Home Sweet Zero Energy Home

by: Sara on 01/23/2012
Posted in: Guest Posts

Barry Rehfeld, the author of, get ready for it, it's a mouthful, Home Sweet Zero Energy Home, What it Take to develop great homes that won't cost anything to heat, cool or light up, without going broke or crazy, is our guest blogger today, discussing the rising popularity of "zero energy" homes and what that means for the homeowner.

Barry  has been a journalist for over 30 years and is the founder of www.zeroenergyintelligence.com where he writes about everything you need to know to build, buy or renovate a home that produces as much energy as it uses.

Two days after my book, Home Sweet Zero Energy Home, arrived from my publisher, The New York Times ran a story about “Zero Energy” on the front page of its Sunday Real Estate section.

That wasn't the only place since my book went to press where zero energy was popping up in the news either. KB Home, the fifth largest builder in the U.S., went national - from Florida to California -  with its program to market "zero energy" homes. 

Nor were either events the only good news for zero energy becoming part of the building mainstream. One tenet of zero energy was that in developing a home that produces as much energy as the little it uses was that everything in it could be bought retail and that's happened with the one killer innovation for producing huge energy efficiency gains.

LED bulbs have made the leap from technological novelty to big box shelves. Indeed, many Home Depot outlets now sell enough types of LED bulbs, which use about a fifth as much electricity as the standard incandescent, to stock several shelves. By most accounts too, LED are seen as viable replacements to the incandescent bulbs - should the ban on their production in the U.S. actually go through. (Congress has held up the 2012 ban.)

Some of the newest televisions, top freezer refrigerators and dishwashers are something to look at for achieving energy efficiency too. While they don't achieve the same kind of savings as LED bulbs, they can lower electric bills much more than many other models without much of an increase - if any - in price. For example, I've found Kenmore dishwashers that use less electricity and water than almost any other model in stores and on the web for under $500 - a good price in any market.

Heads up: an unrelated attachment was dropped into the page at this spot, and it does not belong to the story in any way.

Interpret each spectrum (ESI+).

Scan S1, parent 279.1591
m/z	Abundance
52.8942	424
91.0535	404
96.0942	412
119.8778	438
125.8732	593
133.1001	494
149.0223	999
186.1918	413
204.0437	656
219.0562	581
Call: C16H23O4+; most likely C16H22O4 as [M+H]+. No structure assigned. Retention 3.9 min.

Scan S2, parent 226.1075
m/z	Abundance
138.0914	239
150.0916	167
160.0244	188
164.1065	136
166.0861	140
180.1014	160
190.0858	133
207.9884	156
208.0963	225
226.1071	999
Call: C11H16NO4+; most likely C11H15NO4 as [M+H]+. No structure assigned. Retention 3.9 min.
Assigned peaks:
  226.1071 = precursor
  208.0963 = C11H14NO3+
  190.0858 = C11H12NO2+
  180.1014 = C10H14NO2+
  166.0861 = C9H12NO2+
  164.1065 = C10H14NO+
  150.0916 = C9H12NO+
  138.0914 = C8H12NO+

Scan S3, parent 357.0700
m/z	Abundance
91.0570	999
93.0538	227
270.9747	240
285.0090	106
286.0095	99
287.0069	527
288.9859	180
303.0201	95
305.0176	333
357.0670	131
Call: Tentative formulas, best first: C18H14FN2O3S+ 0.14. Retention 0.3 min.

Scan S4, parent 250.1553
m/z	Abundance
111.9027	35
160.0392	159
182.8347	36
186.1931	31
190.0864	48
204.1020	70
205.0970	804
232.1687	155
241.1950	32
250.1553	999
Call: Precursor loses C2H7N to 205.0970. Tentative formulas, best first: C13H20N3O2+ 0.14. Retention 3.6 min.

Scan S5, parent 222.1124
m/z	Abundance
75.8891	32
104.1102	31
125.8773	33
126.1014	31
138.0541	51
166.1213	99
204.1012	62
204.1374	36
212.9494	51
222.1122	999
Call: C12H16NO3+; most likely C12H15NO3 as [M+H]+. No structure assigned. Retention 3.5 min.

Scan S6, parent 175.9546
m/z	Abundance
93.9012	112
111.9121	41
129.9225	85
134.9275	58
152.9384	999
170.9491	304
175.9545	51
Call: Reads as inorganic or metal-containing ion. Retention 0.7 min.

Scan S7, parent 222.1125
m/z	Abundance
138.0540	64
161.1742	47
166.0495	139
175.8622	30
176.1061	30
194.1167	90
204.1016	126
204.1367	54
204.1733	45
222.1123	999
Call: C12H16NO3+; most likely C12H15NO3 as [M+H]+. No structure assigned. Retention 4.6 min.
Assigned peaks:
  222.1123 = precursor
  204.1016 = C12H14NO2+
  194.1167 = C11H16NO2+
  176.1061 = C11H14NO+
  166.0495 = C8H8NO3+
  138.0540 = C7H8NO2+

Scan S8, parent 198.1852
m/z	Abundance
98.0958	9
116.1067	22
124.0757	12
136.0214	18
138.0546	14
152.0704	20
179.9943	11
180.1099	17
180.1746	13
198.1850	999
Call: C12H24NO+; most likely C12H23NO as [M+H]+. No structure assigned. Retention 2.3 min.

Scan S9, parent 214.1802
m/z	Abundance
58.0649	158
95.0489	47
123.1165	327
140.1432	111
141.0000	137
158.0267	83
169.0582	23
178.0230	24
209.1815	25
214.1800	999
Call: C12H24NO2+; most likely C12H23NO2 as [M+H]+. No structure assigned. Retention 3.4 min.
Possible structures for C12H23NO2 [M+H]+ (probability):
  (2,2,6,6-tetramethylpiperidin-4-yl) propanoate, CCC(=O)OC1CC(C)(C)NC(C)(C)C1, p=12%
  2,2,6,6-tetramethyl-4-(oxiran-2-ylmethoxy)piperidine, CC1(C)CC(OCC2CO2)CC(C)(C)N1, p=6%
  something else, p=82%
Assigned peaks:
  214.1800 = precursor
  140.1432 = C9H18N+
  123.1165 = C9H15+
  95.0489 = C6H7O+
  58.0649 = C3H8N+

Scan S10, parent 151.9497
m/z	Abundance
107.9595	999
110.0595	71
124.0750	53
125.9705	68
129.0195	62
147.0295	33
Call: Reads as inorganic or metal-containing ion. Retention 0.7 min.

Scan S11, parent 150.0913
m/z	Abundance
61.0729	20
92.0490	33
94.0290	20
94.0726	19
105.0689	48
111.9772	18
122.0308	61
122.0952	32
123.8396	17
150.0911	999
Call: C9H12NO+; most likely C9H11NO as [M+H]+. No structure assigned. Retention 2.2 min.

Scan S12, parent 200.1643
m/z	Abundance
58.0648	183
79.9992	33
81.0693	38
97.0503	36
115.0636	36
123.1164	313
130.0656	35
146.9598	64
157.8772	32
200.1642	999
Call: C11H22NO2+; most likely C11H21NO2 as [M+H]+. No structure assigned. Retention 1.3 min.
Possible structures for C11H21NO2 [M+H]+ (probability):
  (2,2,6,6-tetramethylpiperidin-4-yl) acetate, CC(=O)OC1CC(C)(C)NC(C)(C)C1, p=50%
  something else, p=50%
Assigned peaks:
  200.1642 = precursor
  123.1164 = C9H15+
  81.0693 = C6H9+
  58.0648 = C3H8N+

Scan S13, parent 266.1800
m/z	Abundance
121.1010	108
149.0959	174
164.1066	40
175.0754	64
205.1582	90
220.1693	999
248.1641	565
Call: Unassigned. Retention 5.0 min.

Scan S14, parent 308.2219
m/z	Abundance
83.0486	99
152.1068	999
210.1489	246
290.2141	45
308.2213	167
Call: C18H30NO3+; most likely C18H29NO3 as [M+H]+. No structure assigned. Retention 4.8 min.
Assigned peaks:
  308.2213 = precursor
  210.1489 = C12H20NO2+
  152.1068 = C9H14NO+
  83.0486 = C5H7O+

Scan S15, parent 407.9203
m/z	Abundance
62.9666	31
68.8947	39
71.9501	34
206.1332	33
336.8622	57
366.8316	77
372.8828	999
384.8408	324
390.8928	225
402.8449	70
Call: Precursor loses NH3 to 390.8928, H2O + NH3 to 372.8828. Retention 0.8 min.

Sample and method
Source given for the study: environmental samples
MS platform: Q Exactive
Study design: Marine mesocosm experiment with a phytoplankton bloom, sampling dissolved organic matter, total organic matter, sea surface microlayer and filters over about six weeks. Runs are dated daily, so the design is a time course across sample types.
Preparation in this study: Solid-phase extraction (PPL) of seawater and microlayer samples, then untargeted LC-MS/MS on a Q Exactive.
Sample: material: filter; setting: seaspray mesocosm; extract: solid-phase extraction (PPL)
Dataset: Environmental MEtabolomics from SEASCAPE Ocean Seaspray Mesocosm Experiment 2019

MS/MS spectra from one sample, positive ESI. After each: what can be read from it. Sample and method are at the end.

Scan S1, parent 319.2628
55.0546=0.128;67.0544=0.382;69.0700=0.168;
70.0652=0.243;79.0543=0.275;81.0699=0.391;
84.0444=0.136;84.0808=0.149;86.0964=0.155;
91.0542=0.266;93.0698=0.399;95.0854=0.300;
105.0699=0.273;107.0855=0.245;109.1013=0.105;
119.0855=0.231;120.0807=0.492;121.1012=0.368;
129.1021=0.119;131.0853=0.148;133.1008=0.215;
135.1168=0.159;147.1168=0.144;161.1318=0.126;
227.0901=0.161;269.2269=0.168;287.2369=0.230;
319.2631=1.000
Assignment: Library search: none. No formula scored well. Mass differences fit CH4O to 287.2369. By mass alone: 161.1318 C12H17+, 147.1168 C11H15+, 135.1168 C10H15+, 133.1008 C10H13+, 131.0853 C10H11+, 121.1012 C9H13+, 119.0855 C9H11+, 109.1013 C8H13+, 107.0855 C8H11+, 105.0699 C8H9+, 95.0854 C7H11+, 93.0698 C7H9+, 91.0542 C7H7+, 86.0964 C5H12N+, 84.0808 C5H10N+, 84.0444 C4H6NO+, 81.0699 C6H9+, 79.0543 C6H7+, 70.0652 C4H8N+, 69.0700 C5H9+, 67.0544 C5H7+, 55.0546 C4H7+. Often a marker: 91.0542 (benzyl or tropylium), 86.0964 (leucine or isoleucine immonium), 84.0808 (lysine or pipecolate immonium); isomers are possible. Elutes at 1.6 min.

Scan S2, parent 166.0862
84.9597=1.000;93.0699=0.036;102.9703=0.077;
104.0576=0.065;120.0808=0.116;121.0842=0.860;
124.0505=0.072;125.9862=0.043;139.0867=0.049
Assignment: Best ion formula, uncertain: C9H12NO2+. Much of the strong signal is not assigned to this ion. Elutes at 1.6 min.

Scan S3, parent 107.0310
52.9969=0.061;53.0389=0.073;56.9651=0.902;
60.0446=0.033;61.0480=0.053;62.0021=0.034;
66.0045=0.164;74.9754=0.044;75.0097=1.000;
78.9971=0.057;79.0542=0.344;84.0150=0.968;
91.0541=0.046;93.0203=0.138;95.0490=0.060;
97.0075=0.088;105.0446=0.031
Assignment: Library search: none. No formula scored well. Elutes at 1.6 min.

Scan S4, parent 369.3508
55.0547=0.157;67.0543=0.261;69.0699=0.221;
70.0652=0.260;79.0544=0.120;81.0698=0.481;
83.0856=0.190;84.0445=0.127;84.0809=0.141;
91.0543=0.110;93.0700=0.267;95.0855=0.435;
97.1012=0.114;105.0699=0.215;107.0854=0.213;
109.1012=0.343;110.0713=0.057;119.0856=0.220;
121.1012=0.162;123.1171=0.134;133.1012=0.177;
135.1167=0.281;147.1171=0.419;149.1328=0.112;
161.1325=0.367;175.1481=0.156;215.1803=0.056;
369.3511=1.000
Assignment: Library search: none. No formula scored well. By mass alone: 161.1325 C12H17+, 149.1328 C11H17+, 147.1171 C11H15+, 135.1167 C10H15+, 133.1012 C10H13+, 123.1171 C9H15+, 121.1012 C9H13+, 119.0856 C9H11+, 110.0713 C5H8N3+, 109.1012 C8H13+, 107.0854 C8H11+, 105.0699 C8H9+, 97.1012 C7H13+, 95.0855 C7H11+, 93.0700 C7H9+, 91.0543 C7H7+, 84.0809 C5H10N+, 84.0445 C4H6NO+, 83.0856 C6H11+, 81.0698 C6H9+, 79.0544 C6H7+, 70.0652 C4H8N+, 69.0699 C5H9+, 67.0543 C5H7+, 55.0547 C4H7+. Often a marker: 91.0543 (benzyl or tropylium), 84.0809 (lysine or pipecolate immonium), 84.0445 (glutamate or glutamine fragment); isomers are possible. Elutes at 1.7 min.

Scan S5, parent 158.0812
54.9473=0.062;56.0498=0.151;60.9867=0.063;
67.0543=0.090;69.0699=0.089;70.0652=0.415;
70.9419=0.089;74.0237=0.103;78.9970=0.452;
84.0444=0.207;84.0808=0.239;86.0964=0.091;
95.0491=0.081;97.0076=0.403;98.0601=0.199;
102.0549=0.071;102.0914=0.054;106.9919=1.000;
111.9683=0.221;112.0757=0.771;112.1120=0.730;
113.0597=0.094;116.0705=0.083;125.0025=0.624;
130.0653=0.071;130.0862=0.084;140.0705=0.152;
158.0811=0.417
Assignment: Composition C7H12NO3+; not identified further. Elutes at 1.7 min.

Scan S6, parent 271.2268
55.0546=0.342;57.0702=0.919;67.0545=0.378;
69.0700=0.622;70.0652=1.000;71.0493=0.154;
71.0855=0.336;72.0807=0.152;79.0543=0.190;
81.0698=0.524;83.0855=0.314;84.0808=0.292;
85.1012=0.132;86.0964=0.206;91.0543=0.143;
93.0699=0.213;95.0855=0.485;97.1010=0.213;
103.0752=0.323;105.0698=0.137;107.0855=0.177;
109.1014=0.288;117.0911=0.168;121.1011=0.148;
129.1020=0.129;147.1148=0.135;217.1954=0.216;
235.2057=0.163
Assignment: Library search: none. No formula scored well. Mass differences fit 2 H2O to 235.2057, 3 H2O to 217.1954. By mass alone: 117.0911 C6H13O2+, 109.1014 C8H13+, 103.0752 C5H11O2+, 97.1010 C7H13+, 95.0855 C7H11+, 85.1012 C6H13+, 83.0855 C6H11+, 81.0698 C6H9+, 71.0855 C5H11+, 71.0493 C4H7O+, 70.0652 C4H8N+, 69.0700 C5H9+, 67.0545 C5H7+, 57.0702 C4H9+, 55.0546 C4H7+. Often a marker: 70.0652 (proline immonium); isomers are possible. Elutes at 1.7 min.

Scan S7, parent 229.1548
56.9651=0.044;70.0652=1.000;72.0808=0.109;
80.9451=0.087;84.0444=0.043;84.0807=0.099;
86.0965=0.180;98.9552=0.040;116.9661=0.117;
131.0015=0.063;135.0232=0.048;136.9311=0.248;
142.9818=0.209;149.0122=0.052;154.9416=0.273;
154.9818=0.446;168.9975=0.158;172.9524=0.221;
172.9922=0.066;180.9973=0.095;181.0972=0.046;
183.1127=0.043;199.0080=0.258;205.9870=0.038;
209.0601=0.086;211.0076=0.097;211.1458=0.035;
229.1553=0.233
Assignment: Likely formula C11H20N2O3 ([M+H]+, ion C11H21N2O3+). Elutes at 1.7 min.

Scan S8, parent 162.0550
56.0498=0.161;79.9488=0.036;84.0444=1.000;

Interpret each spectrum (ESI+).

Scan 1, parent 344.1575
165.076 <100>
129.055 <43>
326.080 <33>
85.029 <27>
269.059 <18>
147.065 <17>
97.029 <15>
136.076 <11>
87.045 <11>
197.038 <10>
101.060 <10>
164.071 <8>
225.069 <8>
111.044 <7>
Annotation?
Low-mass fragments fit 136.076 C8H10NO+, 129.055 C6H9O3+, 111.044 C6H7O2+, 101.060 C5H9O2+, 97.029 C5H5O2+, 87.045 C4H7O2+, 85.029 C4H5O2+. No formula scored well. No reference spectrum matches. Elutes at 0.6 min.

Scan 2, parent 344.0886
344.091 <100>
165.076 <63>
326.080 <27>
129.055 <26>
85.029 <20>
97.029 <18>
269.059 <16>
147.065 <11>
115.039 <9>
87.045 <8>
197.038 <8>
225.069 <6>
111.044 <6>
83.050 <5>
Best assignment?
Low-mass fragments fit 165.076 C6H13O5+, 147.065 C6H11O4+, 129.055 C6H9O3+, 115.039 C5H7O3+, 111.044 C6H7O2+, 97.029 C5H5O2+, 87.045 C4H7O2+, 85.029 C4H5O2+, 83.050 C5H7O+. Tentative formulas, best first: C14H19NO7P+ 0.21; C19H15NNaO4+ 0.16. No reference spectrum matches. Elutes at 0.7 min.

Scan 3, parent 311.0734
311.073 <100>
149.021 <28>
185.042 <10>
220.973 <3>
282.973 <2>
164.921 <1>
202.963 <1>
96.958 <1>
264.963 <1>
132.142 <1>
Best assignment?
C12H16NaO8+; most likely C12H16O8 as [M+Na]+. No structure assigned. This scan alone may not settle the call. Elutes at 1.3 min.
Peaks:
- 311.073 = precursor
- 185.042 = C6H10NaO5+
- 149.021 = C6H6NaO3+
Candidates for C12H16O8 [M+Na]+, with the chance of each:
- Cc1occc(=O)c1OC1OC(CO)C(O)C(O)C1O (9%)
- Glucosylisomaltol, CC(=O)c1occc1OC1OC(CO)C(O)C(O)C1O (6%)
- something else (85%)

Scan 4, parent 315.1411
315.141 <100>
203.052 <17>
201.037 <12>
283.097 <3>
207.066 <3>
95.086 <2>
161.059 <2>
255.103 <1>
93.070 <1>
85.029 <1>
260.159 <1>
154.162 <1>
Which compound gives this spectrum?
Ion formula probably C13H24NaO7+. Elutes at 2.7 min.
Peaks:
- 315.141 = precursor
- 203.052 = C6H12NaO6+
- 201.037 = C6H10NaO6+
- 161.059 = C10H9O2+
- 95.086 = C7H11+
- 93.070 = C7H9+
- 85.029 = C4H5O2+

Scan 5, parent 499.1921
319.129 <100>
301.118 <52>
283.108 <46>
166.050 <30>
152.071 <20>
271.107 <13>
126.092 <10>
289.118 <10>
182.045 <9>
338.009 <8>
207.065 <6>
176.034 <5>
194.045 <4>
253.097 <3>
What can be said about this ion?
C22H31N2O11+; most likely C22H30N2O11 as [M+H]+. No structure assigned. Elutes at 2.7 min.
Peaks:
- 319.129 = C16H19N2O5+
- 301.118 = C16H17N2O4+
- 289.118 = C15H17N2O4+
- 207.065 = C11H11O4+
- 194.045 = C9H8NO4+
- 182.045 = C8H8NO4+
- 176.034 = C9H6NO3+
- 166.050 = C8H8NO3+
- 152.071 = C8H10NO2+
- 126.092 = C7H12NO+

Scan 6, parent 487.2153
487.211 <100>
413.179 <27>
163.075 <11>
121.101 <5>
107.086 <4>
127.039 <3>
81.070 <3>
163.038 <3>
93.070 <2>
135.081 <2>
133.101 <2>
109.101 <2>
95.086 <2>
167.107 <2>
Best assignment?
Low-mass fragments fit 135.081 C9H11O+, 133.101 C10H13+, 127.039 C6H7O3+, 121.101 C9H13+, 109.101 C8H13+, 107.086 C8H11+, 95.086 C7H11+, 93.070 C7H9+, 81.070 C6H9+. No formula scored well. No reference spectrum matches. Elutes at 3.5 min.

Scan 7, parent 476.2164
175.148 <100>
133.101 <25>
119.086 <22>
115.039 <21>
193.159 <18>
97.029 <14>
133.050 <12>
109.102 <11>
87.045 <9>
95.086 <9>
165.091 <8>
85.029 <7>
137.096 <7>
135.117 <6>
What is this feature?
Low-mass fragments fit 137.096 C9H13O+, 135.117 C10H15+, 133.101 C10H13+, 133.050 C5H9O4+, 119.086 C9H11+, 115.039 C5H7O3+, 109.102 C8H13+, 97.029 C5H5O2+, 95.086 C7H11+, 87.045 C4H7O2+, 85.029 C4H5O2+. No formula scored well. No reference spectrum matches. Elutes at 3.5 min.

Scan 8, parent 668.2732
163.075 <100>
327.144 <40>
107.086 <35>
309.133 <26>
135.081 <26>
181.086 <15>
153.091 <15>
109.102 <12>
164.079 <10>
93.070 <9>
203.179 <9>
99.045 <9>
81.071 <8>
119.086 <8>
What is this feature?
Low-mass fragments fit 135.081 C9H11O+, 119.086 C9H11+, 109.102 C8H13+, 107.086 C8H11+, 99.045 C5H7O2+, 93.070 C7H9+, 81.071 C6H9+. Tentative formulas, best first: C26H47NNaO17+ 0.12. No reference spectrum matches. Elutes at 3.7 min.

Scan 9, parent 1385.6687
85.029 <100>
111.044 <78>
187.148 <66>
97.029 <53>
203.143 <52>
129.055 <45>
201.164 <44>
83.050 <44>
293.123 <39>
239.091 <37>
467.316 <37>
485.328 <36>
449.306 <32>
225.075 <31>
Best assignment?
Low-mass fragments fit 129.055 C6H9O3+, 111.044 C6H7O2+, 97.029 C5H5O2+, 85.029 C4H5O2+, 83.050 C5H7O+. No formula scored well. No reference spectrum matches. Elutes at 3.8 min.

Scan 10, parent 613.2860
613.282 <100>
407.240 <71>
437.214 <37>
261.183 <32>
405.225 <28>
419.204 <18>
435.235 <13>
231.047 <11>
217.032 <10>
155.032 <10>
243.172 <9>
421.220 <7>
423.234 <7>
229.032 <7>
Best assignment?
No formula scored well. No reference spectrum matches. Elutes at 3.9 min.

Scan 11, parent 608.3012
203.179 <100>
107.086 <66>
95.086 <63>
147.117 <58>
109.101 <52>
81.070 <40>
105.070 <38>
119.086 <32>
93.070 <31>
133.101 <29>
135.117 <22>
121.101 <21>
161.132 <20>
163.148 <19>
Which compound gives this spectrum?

It all adds up to the fact that zero energy living is becoming better known and more widely accepted. In some parts of the country there may even be the financial incentive to outfit houses with solar energy installations and to become much more energy efficient.

Homes in the Northeast are heavily dependent on oil for heating and home heating oil prices have more than doubled since 2003. The average annual oil heating bill last year was $2,298 or more than the entire U.S. average annual utility bill was in 2009 (i.e. $2,200)!

To be sure, the long, slow slog it has been for developing zero energy homes since the idea first appeared on the home scene in the nineties will likely continue for the foreseeable future. 

Realistically, home owners don't have enough of a financial motivation to strive for energy efficiency and to purchase solar energy equipment - even in the Northeast. The extra upfront costs zero energy requires is still hard for most home owners and buyers to accept in a still weak economy.

There also may be reasonable alternatives to oil. Throughout the country, electricity rates have been holding steady for about four years and natural gas prices, which accounts about of a third of home energy use, have been falling over the same period. 

However, as zero energy becomes a more familiar concept and home owners and buyers find it easier to attain, zero energy homes will become part of the mainstream. Let's hope it's within the time frame the developed world is shooting for - the next 8 to 18 years - if not sooner.   

 

 

 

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